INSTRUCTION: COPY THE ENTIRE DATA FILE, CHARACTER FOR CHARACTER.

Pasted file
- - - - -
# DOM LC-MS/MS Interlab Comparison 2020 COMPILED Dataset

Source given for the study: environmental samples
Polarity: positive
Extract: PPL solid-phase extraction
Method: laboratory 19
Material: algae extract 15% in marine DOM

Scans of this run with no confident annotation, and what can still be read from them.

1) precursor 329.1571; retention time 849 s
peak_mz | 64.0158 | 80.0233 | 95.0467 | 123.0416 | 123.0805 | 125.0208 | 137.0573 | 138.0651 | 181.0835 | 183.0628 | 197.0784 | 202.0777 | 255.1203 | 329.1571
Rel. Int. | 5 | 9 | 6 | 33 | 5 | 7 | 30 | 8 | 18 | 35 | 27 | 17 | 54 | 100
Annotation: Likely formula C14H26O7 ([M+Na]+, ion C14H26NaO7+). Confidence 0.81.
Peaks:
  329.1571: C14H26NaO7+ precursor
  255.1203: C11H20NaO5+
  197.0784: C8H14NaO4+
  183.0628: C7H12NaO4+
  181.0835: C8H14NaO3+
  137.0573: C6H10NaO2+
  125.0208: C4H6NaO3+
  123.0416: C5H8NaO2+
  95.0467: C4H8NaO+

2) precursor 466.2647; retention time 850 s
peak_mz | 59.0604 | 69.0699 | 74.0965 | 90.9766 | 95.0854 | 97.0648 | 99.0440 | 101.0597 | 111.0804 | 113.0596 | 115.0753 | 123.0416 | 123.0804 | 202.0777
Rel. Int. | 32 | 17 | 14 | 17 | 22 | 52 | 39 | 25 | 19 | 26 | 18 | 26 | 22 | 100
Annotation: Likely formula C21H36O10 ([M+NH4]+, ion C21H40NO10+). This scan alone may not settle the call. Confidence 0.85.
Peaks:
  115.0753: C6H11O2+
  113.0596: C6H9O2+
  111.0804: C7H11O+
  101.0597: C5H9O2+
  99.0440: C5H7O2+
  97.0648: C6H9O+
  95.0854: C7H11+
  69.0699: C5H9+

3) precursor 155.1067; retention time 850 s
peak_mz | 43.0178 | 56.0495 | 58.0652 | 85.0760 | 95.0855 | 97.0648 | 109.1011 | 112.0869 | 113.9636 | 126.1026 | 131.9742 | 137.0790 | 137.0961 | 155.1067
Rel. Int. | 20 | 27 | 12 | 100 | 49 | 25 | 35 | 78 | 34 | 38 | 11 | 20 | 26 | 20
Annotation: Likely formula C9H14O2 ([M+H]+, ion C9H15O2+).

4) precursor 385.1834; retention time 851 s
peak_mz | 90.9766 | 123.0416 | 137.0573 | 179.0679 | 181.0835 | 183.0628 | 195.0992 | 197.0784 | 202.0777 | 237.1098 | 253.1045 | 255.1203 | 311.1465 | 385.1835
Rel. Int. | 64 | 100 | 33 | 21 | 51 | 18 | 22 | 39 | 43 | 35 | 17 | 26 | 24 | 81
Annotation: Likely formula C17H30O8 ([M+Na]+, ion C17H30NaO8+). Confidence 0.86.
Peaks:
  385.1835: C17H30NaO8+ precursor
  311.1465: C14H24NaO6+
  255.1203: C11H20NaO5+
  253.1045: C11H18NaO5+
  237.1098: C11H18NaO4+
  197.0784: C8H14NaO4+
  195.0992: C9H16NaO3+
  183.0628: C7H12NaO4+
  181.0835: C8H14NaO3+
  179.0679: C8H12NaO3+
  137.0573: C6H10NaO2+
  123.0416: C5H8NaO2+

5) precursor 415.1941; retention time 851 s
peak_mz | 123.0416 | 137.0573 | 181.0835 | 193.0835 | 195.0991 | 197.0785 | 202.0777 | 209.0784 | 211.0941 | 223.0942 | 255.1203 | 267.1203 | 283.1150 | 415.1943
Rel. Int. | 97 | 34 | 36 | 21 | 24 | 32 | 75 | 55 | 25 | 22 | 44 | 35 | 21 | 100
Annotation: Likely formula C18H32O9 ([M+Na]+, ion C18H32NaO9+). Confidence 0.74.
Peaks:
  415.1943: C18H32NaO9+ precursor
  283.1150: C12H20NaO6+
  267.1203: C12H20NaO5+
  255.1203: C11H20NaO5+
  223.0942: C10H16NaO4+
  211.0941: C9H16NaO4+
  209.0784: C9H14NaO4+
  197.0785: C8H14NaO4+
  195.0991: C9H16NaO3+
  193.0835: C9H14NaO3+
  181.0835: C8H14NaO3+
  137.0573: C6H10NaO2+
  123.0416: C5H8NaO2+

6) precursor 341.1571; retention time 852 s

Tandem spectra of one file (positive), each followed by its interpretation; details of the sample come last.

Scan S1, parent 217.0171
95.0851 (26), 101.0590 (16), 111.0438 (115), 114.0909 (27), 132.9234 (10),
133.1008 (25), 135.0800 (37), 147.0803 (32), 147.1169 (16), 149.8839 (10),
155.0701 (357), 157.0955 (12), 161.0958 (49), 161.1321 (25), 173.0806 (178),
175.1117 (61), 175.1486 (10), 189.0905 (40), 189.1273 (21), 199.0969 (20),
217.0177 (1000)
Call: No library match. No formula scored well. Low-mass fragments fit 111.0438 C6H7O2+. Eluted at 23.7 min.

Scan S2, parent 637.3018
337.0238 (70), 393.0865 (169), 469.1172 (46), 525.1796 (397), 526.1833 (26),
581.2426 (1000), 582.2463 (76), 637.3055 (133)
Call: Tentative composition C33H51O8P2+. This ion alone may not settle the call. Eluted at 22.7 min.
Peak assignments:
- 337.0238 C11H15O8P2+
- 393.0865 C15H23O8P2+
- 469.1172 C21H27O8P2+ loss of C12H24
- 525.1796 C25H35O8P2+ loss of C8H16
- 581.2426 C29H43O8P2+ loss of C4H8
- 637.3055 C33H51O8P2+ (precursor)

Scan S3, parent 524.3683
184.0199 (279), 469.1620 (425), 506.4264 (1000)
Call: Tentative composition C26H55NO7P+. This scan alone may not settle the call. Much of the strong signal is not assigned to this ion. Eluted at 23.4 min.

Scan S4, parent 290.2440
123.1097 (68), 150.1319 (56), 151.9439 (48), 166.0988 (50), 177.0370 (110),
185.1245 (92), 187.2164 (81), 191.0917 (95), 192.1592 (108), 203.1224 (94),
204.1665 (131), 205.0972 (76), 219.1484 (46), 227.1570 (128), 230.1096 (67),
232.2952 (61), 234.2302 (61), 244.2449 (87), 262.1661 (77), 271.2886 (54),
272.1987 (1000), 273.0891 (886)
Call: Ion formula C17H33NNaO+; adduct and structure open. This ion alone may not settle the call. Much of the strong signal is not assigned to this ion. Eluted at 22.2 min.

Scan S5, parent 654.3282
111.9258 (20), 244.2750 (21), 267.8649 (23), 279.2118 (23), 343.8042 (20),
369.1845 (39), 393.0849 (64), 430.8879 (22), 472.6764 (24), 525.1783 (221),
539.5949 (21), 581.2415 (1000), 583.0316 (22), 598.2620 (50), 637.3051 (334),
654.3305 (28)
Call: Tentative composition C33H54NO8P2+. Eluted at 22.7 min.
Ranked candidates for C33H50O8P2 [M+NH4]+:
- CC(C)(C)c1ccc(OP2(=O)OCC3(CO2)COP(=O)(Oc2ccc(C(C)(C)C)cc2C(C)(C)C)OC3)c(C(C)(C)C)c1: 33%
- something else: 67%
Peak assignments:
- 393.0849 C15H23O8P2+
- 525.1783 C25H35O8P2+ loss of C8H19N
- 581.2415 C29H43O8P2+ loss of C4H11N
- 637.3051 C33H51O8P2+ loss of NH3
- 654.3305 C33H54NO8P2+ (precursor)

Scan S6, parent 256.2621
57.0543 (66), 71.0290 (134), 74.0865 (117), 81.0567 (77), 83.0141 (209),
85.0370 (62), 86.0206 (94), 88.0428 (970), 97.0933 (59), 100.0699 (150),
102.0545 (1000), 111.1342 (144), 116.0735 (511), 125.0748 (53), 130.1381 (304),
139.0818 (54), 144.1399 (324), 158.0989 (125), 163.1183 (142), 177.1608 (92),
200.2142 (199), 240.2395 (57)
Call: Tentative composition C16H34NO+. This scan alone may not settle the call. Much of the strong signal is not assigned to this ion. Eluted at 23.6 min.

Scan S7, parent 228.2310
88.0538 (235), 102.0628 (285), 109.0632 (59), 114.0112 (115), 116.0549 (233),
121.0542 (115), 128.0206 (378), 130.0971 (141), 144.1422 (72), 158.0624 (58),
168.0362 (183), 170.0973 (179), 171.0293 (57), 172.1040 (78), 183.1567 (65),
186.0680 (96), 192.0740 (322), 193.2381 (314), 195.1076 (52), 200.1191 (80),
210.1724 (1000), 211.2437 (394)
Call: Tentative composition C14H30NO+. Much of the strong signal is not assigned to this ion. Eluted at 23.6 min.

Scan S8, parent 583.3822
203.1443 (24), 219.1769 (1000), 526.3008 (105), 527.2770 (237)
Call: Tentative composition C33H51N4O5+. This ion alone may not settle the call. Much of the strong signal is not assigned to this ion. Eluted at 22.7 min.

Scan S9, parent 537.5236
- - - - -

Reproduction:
# DOM LC-MS/MS Interlab Comparison 2020 COMPILED Dataset

Source given for the study: environmental samples
Polarity: positive
Extract: PPL solid-phase extraction
Method: laboratory 19
Material: algae extract 15% in marine DOM

Scans of this run with no confident annotation, and what can still be read from them.

1) precursor 329.1571; retention time 849 s
peak_mz | 64.0158 | 80.0233 | 95.0467 | 123.0416 | 123.0805 | 125.0208 | 137.0573 | 138.0651 | 181.0835 | 183.0628 | 197.0784 | 202.0777 | 255.1203 | 329.1571
Rel. Int. | 5 | 9 | 6 | 33 | 5 | 7 | 30 | 8 | 18 | 35 | 27 | 17 | 54 | 100
Annotation: Likely formula C14H26O7 ([M+Na]+, ion C14H26NaO7+). Confidence 0.81.
Peaks:
  329.1571: C14H26NaO7+ precursor
  255.1203: C11H20NaO5+
  197.0784: C8H14NaO4+
  183.0628: C7H12NaO4+
  181.0835: C8H14NaO3+
  137.0573: C6H10NaO2+
  125.0208: C4H6NaO3+
  123.0416: C5H8NaO2+
  95.0467: C4H8NaO+

2) precursor 466.2647; retention time 850 s
peak_mz | 59.0604 | 69.0699 | 74.0965 | 90.9766 | 95.0854 | 97.0648 | 99.0440 | 101.0597 | 111.0804 | 113.0596 | 115.0753 | 123.0416 | 123.0804 | 202.0777
Rel. Int. | 32 | 17 | 14 | 17 | 22 | 52 | 39 | 25 | 19 | 26 | 18 | 26 | 22 | 100
Annotation: Likely formula C21H36O10 ([M+NH4]+, ion C21H40NO10+). This scan alone may not settle the call. Confidence 0.85.
Peaks:
  115.0753: C6H11O2+
  113.0596: C6H9O2+
  111.0804: C7H11O+
  101.0597: C5H9O2+
  99.0440: C5H7O2+
  97.0648: C6H9O+
  95.0854: C7H11+
  69.0699: C5H9+

3) precursor 155.1067; retention time 850 s
peak_mz | 43.0178 | 56.0495 | 58.0652 | 85.0760 | 95.0855 | 97.0648 | 109.1011 | 112.0869 | 113.9636 | 126.1026 | 131.9742 | 137.0790 | 137.0961 | 155.1067
Rel. Int. | 20 | 27 | 12 | 100 | 49 | 25 | 35 | 78 | 34 | 38 | 11 | 20 | 26 | 20
Annotation: Likely formula C9H14O2 ([M+H]+, ion C9H15O2+).

4) precursor 385.1834; retention time 851 s
peak_mz | 90.9766 | 123.0416 | 137.0573 | 179.0679 | 181.0835 | 183.0628 | 195.0992 | 197.0784 | 202.0777 | 237.1098 | 253.1045 | 255.1203 | 311.1465 | 385.1835
Rel. Int. | 64 | 100 | 33 | 21 | 51 | 18 | 22 | 39 | 43 | 35 | 17 | 26 | 24 | 81
Annotation: Likely formula C17H30O8 ([M+Na]+, ion C17H30NaO8+). Confidence 0.86.
Peaks:
  385.1835: C17H30NaO8+ precursor
  311.1465: C14H24NaO6+
  255.1203: C11H20NaO5+
  253.1045: C11H18NaO5+
  237.1098: C11H18NaO4+
  197.0784: C8H14NaO4+
  195.0992: C9H16NaO3+
  183.0628: C7H12NaO4+
  181.0835: C8H14NaO3+
  179.0679: C8H12NaO3+
  137.0573: C6H10NaO2+
  123.0416: C5H8NaO2+

5) precursor 415.1941; retention time 851 s
peak_mz | 123.0416 | 137.0573 | 181.0835 | 193.0835 | 195.0991 | 197.0785 | 202.0777 | 209.0784 | 211.0941 | 223.0942 | 255.1203 | 267.1203 | 283.1150 | 415.1943
Rel. Int. | 97 | 34 | 36 | 21 | 24 | 32 | 75 | 55 | 25 | 22 | 44 | 35 | 21 | 100
Annotation: Likely formula C18H32O9 ([M+Na]+, ion C18H32NaO9+). Confidence 0.74.
Peaks:
  415.1943: C18H32NaO9+ precursor
  283.1150: C12H20NaO6+
  267.1203: C12H20NaO5+
  255.1203: C11H20NaO5+
  223.0942: C10H16NaO4+
  211.0941: C9H16NaO4+
  209.0784: C9H14NaO4+
  197.0785: C8H14NaO4+
  195.0991: C9H16NaO3+
  193.0835: C9H14NaO3+
  181.0835: C8H14NaO3+
  137.0573: C6H10NaO2+
  123.0416: C5H8NaO2+

6) precursor 341.1571; retention time 852 s

Tandem spectra of one file (positive), each followed by its interpretation; details of the sample come last.

Scan S1, parent 217.0171
95.0851 (26), 101.0590 (16), 111.0438 (115), 114.0909 (27), 132.9234 (10),
133.1008 (25), 135.0800 (37), 147.0803 (32), 147.1169 (16), 149.8839 (10),
155.0701 (357), 157.0955 (12), 161.0958 (49), 161.1321 (25), 173.0806 (178),
175.1117 (61), 175.1486 (10), 189.0905 (40), 189.1273 (21), 199.0969 (20),
217.0177 (1000)
Call: No library match. No formula scored well. Low-mass fragments fit 111.0438 C6H7O2+. Eluted at 23.7 min.

Scan S2, parent 637.3018
337.0238 (70), 393.0865 (169), 469.1172 (46), 525.1796 (397), 526.1833 (26),
581.2426 (1000), 582.2463 (76), 637.3055 (133)
Call: Tentative composition C33H51O8P2+. This ion alone may not settle the call. Eluted at 22.7 min.
Peak assignments:
- 337.0238 C11H15O8P2+
- 393.0865 C15H23O8P2+
- 469.1172 C21H27O8P2+ loss of C12H24
- 525.1796 C25H35O8P2+ loss of C8H16
- 581.2426 C29H43O8P2+ loss of C4H8
- 637.3055 C33H51O8P2+ (precursor)

Scan S3, parent 524.3683
184.0199 (279), 469.1620 (425), 506.4264 (1000)
Call: Tentative composition C26H55NO7P+. This scan alone may not settle the call. Much of the strong signal is not assigned to this ion. Eluted at 23.4 min.

Scan S4, parent 290.2440
123.1097 (68), 150.1319 (56), 151.9439 (48), 166.0988 (50), 177.0370 (110),
185.1245 (92), 187.2164 (81), 191.0917 (95), 192.1592 (108), 203.1224 (94),
204.1665 (131), 205.0972 (76), 219.1484 (46), 227.1570 (128), 230.1096 (67),
232.2952 (61), 234.2302 (61), 244.2449 (87), 262.1661 (77), 271.2886 (54),
272.1987 (1000), 273.0891 (886)
Call: Ion formula C17H33NNaO+; adduct and structure open. This ion alone may not settle the call. Much of the strong signal is not assigned to this ion. Eluted at 22.2 min.

Scan S5, parent 654.3282
111.9258 (20), 244.2750 (21), 267.8649 (23), 279.2118 (23), 343.8042 (20),
369.1845 (39), 393.0849 (64), 430.8879 (22), 472.6764 (24), 525.1783 (221),
539.5949 (21), 581.2415 (1000), 583.0316 (22), 598.2620 (50), 637.3051 (334),
654.3305 (28)
Call: Tentative composition C33H54NO8P2+. Eluted at 22.7 min.
Ranked candidates for C33H50O8P2 [M+NH4]+:
- CC(C)(C)c1ccc(OP2(=O)OCC3(CO2)COP(=O)(Oc2ccc(C(C)(C)C)cc2C(C)(C)C)OC3)c(C(C)(C)C)c1: 33%
- something else: 67%
Peak assignments:
- 393.0849 C15H23O8P2+
- 525.1783 C25H35O8P2+ loss of C8H19N
- 581.2415 C29H43O8P2+ loss of C4H11N
- 637.3051 C33H51O8P2+ loss of NH3
- 654.3305 C33H54NO8P2+ (precursor)

Scan S6, parent 256.2621
57.0543 (66), 71.0290 (134), 74.0865 (117), 81.0567 (77), 83.0141 (209),
85.0370 (62), 86.0206 (94), 88.0428 (970), 97.0933 (59), 100.0699 (150),
102.0545 (1000), 111.1342 (144), 116.0735 (511), 125.0748 (53), 130.1381 (304),
139.0818 (54), 144.1399 (324), 158.0989 (125), 163.1183 (142), 177.1608 (92),
200.2142 (199), 240.2395 (57)
Call: Tentative composition C16H34NO+. This scan alone may not settle the call. Much of the strong signal is not assigned to this ion. Eluted at 23.6 min.

Scan S7, parent 228.2310
88.0538 (235), 102.0628 (285), 109.0632 (59), 114.0112 (115), 116.0549 (233),
121.0542 (115), 128.0206 (378), 130.0971 (141), 144.1422 (72), 158.0624 (58),
168.0362 (183), 170.0973 (179), 171.0293 (57), 172.1040 (78), 183.1567 (65),
186.0680 (96), 192.0740 (322), 193.2381 (314), 195.1076 (52), 200.1191 (80),
210.1724 (1000), 211.2437 (394)
Call: Tentative composition C14H30NO+. Much of the strong signal is not assigned to this ion. Eluted at 23.6 min.

Scan S8, parent 583.3822
203.1443 (24), 219.1769 (1000), 526.3008 (105), 527.2770 (237)
Call: Tentative composition C33H51N4O5+. This ion alone may not settle the call. Much of the strong signal is not assigned to this ion. Eluted at 22.7 min.

Scan S9, parent 537.5236